“Love is patient, love is kind. It does not envy, it does not boast, it is not proud. […] It always protects, always trusts, always hopes, always perseveres. Love never fails” (1 Cor. 13:4-8 ).
In the morning, I’d go there with his Tim Horton’s coffee. We’d sit, not talking a whole lot, as neither of us really knew what to say. I could feel his love as a physical manifestation. I could feel the weight of it on my shoulders. To call it a burden would be wrong, as how can love be a burden? But it felt like a burden nonetheless. It felt like a load I had to carry. It felt like a debt I owed that could never fully be paid back.
My siblings and I were so fortunate to have a father who loved us. He tried to put the ones he loved first. So many people grow up without that kind of love. Maybe that’s why there are angry young men. Have too many grown up without shouldering the burden of their father’s love? What would it be like to grow up without that love encircling you?
My father wasn’t a perfect man by any means. He liked to have things his way; he didn’t like to change, and he could be very impatient. But over the years I witnessed him apologize to people he had wronged, admit mistakes he made, and openly talk about his regrets. Even through his missteps he guided me.
Some mornings I would get to the hospital early and he would be asleep. His breathing would be normal, and I would try to match my breath with his. I would remember going along with him when I was around six years old, as he made visits to members of the church. Silly little things come into my mind: I remember hiding in the backseat of the LTD as he ran into the store to drop something off, worried that someone was going to kidnap me. I remember picking fairy ring mushrooms in Mrs. Day’s yard and giving them to him to fry up for the two of us. I remember being so jealous of my older three brothers, as they could relate to him in a way that, as a young child, I just couldn’t do. I remember so much. Grief is a strange thing. Now that he has died, I expected sadness to overwhelm me, and it does on occasion, but it comes in waves of memory.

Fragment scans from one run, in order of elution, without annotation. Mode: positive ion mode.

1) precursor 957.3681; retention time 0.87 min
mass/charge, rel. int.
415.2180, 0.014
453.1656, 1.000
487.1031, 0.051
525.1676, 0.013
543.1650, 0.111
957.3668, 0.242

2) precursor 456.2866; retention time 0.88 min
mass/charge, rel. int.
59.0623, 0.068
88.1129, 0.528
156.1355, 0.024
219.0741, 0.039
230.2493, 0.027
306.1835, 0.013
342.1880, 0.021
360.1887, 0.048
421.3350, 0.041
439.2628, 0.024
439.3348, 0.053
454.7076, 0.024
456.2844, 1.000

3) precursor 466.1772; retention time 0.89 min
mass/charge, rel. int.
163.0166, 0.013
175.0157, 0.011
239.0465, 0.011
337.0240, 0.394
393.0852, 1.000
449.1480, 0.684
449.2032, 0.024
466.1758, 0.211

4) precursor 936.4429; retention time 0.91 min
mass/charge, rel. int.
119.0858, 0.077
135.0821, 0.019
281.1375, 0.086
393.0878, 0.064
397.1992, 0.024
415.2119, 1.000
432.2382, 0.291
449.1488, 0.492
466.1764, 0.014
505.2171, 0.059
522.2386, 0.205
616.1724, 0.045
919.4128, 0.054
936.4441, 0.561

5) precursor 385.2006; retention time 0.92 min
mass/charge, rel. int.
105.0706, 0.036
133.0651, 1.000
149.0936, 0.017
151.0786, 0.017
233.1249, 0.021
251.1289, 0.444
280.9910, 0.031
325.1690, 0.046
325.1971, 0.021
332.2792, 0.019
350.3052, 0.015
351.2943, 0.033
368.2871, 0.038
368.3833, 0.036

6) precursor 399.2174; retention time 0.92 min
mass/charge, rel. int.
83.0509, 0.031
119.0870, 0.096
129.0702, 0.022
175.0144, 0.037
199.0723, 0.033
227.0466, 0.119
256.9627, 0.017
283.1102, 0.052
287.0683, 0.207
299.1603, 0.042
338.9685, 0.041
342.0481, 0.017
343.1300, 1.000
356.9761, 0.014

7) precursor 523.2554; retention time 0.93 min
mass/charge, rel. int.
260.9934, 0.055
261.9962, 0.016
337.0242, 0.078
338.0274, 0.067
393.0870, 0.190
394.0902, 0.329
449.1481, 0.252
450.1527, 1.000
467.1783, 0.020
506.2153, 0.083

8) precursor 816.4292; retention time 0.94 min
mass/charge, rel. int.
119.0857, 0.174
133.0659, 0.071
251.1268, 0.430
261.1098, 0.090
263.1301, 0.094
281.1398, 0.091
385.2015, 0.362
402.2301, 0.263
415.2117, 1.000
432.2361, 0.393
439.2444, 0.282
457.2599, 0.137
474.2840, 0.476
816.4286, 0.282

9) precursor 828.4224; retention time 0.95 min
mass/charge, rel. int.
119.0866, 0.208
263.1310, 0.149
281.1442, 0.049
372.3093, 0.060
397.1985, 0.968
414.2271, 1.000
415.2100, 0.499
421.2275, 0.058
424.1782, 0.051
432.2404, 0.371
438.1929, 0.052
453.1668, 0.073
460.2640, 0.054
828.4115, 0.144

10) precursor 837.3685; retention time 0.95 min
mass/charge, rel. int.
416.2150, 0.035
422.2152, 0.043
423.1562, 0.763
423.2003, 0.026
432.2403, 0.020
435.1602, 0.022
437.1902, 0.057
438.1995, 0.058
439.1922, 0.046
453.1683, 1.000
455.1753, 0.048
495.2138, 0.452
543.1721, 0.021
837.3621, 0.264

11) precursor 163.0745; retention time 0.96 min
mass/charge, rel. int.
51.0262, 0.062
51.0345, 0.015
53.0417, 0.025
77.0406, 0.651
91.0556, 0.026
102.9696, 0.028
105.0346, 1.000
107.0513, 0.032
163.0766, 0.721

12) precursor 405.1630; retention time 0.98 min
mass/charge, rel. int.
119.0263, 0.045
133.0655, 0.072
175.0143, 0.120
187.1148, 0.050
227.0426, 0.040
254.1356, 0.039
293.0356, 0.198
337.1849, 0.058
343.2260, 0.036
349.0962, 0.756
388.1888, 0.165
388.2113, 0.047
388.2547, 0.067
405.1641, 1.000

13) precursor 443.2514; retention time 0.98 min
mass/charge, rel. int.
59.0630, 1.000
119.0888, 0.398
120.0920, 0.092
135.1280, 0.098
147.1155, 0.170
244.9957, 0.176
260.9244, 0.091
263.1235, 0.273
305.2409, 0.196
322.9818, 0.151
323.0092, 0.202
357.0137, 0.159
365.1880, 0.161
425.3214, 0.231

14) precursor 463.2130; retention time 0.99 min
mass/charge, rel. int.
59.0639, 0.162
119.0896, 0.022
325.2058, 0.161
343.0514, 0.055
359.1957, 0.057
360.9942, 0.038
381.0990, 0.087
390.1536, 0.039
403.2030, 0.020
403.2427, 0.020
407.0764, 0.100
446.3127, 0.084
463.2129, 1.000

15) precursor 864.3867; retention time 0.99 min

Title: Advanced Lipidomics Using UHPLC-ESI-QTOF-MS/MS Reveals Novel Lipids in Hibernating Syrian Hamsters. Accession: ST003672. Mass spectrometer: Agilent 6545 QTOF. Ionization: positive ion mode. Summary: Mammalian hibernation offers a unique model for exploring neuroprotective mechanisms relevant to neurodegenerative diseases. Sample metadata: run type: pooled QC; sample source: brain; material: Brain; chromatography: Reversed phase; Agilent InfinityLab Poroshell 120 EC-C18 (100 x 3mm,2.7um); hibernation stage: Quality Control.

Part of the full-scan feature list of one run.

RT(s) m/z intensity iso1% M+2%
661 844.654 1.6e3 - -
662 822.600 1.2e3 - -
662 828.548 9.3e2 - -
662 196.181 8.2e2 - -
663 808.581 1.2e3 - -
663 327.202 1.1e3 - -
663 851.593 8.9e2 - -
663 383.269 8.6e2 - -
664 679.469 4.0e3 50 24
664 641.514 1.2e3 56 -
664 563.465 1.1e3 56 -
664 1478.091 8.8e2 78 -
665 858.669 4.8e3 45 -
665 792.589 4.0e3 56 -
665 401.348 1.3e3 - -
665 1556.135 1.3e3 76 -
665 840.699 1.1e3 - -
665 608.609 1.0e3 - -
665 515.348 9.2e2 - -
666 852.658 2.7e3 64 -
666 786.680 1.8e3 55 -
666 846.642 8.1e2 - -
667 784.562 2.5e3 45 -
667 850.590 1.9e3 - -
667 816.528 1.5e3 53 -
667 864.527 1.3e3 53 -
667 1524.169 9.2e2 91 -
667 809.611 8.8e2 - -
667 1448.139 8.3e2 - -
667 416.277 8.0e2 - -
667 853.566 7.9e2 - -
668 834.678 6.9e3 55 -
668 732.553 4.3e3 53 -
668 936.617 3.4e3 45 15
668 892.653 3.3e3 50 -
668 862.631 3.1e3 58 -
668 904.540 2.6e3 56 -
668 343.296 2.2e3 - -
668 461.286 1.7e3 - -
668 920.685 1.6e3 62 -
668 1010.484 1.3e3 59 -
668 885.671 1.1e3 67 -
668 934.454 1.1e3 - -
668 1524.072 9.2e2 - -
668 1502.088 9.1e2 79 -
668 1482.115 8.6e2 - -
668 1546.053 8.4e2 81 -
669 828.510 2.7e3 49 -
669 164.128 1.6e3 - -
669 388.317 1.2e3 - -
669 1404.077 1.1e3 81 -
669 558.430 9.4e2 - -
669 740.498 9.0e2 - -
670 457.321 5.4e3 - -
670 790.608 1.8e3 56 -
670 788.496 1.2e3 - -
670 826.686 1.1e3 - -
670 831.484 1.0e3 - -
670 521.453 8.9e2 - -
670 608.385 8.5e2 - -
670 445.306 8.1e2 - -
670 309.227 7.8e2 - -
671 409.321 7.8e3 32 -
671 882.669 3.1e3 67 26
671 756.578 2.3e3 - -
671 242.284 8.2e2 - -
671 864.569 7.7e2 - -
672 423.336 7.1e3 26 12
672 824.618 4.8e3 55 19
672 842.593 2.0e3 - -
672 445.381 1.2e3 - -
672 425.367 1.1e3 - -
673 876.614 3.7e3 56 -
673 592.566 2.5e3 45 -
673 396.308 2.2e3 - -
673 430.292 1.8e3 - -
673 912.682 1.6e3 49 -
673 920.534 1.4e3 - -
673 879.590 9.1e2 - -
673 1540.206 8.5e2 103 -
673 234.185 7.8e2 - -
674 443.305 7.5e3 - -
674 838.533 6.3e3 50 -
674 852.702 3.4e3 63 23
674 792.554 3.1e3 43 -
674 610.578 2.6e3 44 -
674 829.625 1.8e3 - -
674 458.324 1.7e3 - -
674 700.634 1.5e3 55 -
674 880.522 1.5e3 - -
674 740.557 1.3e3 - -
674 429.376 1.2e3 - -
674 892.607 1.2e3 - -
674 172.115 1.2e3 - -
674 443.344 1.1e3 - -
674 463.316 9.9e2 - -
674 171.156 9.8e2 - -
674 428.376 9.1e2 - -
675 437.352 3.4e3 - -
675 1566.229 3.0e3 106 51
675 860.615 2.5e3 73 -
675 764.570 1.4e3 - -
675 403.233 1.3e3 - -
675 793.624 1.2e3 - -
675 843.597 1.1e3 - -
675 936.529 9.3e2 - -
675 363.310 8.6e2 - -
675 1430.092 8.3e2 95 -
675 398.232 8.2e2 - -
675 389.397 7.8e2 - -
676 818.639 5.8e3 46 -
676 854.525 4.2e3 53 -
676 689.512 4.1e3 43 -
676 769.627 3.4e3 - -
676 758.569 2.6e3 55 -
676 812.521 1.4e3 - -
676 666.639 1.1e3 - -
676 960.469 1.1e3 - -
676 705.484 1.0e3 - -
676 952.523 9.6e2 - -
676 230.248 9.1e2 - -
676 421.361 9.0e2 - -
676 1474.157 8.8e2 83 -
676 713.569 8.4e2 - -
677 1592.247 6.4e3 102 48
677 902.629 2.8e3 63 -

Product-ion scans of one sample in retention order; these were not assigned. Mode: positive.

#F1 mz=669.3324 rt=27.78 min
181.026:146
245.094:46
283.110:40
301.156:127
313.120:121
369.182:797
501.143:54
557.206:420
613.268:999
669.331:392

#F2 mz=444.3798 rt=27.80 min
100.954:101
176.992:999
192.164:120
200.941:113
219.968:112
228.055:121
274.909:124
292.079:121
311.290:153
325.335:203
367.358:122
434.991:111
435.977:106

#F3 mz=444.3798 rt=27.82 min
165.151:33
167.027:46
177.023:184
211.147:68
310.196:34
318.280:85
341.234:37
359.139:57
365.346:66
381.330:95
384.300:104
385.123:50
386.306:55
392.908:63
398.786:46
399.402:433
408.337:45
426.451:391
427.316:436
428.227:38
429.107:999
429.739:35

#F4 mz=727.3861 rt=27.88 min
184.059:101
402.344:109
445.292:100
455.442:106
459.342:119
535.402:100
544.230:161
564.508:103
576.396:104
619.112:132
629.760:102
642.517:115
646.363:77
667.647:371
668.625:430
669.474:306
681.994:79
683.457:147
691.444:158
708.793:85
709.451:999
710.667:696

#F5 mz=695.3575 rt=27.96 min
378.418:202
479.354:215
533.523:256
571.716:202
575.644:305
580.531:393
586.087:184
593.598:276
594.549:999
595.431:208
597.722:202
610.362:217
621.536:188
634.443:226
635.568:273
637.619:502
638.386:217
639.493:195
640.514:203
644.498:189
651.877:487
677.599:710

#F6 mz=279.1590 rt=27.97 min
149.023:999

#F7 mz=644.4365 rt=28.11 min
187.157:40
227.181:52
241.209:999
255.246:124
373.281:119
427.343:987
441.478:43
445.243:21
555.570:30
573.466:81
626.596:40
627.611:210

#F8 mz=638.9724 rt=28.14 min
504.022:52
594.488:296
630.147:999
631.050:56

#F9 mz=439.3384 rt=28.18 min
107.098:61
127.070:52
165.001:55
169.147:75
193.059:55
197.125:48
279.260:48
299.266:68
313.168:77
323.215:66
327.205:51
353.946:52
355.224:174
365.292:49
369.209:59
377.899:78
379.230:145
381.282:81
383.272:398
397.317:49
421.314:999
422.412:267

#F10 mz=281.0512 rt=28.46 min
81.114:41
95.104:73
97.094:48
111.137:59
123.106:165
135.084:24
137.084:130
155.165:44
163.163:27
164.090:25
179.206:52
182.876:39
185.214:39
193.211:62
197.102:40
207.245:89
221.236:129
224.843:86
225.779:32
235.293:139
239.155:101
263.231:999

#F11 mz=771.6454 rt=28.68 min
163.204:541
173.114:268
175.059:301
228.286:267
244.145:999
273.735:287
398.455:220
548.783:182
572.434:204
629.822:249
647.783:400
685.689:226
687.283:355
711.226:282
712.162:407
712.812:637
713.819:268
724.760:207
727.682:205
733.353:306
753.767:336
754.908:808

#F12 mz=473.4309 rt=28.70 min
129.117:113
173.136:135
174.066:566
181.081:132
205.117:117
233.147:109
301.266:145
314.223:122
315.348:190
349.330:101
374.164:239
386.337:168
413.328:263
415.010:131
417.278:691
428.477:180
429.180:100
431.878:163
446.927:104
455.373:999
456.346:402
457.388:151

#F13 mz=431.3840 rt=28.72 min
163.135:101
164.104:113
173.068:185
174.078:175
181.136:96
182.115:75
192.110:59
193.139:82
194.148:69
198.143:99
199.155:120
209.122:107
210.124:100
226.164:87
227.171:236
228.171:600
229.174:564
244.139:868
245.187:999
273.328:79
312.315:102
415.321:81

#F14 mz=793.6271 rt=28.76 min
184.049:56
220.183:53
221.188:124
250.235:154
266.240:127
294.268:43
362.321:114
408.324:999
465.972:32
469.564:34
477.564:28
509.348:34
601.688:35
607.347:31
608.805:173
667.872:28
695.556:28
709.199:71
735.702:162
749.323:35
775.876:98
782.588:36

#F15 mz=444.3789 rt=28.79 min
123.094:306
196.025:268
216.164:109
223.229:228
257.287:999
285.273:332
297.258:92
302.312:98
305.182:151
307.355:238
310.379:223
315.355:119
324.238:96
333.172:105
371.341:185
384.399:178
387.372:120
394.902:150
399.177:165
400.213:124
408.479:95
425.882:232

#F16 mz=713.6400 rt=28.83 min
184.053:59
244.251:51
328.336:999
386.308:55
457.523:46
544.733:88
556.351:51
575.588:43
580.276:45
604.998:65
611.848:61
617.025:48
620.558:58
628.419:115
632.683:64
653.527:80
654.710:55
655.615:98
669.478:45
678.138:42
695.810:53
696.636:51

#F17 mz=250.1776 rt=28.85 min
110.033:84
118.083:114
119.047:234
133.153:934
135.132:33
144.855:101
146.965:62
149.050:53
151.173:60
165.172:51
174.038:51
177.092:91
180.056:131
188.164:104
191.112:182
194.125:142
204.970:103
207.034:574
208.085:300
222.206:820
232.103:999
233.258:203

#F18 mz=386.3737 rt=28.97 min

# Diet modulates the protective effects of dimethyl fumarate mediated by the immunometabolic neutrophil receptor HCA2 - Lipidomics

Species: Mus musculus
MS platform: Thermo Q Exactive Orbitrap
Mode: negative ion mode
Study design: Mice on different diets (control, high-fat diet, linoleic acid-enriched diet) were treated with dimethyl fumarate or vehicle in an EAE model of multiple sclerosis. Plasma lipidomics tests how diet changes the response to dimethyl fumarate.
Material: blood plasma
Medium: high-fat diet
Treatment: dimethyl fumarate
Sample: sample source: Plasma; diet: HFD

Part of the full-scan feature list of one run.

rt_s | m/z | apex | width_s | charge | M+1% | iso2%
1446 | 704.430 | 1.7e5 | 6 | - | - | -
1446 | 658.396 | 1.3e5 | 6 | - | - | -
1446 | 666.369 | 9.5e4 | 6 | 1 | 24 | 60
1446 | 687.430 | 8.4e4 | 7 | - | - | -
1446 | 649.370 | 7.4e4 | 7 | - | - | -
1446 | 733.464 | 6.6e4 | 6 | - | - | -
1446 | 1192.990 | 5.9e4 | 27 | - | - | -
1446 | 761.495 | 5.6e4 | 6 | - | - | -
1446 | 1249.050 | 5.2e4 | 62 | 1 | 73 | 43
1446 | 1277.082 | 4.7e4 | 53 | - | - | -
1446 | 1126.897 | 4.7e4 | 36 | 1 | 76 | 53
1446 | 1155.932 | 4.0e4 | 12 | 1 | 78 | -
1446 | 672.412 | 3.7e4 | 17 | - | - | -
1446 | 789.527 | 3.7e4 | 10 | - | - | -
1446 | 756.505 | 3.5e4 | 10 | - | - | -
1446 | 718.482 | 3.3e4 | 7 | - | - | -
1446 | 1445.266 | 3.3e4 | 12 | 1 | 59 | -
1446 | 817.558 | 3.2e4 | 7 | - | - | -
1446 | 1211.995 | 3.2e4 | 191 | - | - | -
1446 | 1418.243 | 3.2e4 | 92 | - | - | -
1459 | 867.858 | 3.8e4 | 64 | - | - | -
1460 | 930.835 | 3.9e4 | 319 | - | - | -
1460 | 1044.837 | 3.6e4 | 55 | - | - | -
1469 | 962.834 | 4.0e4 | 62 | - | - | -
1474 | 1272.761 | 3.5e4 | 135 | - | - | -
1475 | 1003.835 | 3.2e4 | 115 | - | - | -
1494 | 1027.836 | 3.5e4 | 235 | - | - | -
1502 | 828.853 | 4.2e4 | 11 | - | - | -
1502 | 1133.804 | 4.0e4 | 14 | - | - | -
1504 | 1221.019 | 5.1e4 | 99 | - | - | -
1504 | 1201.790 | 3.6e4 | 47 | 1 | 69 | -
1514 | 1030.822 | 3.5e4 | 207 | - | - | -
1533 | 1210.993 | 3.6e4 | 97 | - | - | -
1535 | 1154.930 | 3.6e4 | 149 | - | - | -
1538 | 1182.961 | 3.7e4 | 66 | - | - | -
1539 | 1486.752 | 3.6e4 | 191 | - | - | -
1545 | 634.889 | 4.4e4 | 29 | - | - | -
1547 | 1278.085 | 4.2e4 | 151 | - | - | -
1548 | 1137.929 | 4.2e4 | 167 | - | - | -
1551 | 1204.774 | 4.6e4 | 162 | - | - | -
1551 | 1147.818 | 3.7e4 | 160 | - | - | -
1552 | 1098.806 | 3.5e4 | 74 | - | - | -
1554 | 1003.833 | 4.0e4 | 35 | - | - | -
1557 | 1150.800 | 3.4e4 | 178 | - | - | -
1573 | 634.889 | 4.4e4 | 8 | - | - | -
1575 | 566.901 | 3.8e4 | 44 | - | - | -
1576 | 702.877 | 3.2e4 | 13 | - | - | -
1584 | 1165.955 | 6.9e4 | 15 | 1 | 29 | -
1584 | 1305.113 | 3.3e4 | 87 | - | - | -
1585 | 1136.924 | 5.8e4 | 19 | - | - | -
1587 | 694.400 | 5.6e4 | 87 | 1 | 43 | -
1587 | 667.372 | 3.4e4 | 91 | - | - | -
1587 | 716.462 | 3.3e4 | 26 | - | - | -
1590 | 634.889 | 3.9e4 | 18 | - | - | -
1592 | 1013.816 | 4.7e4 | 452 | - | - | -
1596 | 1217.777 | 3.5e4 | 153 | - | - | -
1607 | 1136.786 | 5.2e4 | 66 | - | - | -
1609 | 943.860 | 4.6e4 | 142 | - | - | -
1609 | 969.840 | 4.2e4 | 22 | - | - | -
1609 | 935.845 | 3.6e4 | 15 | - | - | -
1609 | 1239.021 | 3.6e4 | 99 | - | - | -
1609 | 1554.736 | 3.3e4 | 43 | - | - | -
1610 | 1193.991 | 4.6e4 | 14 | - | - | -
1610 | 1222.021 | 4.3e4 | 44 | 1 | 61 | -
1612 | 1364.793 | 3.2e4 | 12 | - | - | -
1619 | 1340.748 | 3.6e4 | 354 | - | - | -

On the morning of his last day with us, the nurse said he had been asking for me. The childish part of my brain thought, “Oh, maybe he is starting to feel better.” But in my heart, I knew this wasn’t so. I gave him his coffee, and he tried to take a drink but he didn’t have the strength. I raised it to his lips and gave him a sip. I sat with him a while, then kissed his head and hurried off to work. Before leaving I told him I loved him, and he told me that he loved me. I backed out, walking into the wall. He laughed and I laughed with tears in my eyes.
Debt of love
I never felt like I had to do anything to win Dad’s love. It was always there, wrapping around me like a blanket. I truly felt the need to please him, but not to win his love, not to abate his anger, and not to reach some lofty goal. I wanted to do things for him to try and pay back the debt of love that I owe. So here I sit with a debt of love that can no longer be paid. His love envelops me still. And all I can do with this burden of love is to pass it on.
“O Lord, support us all the day long of this troublous life, until the shadows lengthen and the evening comes, the busy world is hushed, the fever of life is over and our work is done; then Lord, in thy mercy, grant us safe lodging, a holy rest and peace at the last.”
John Henry Newman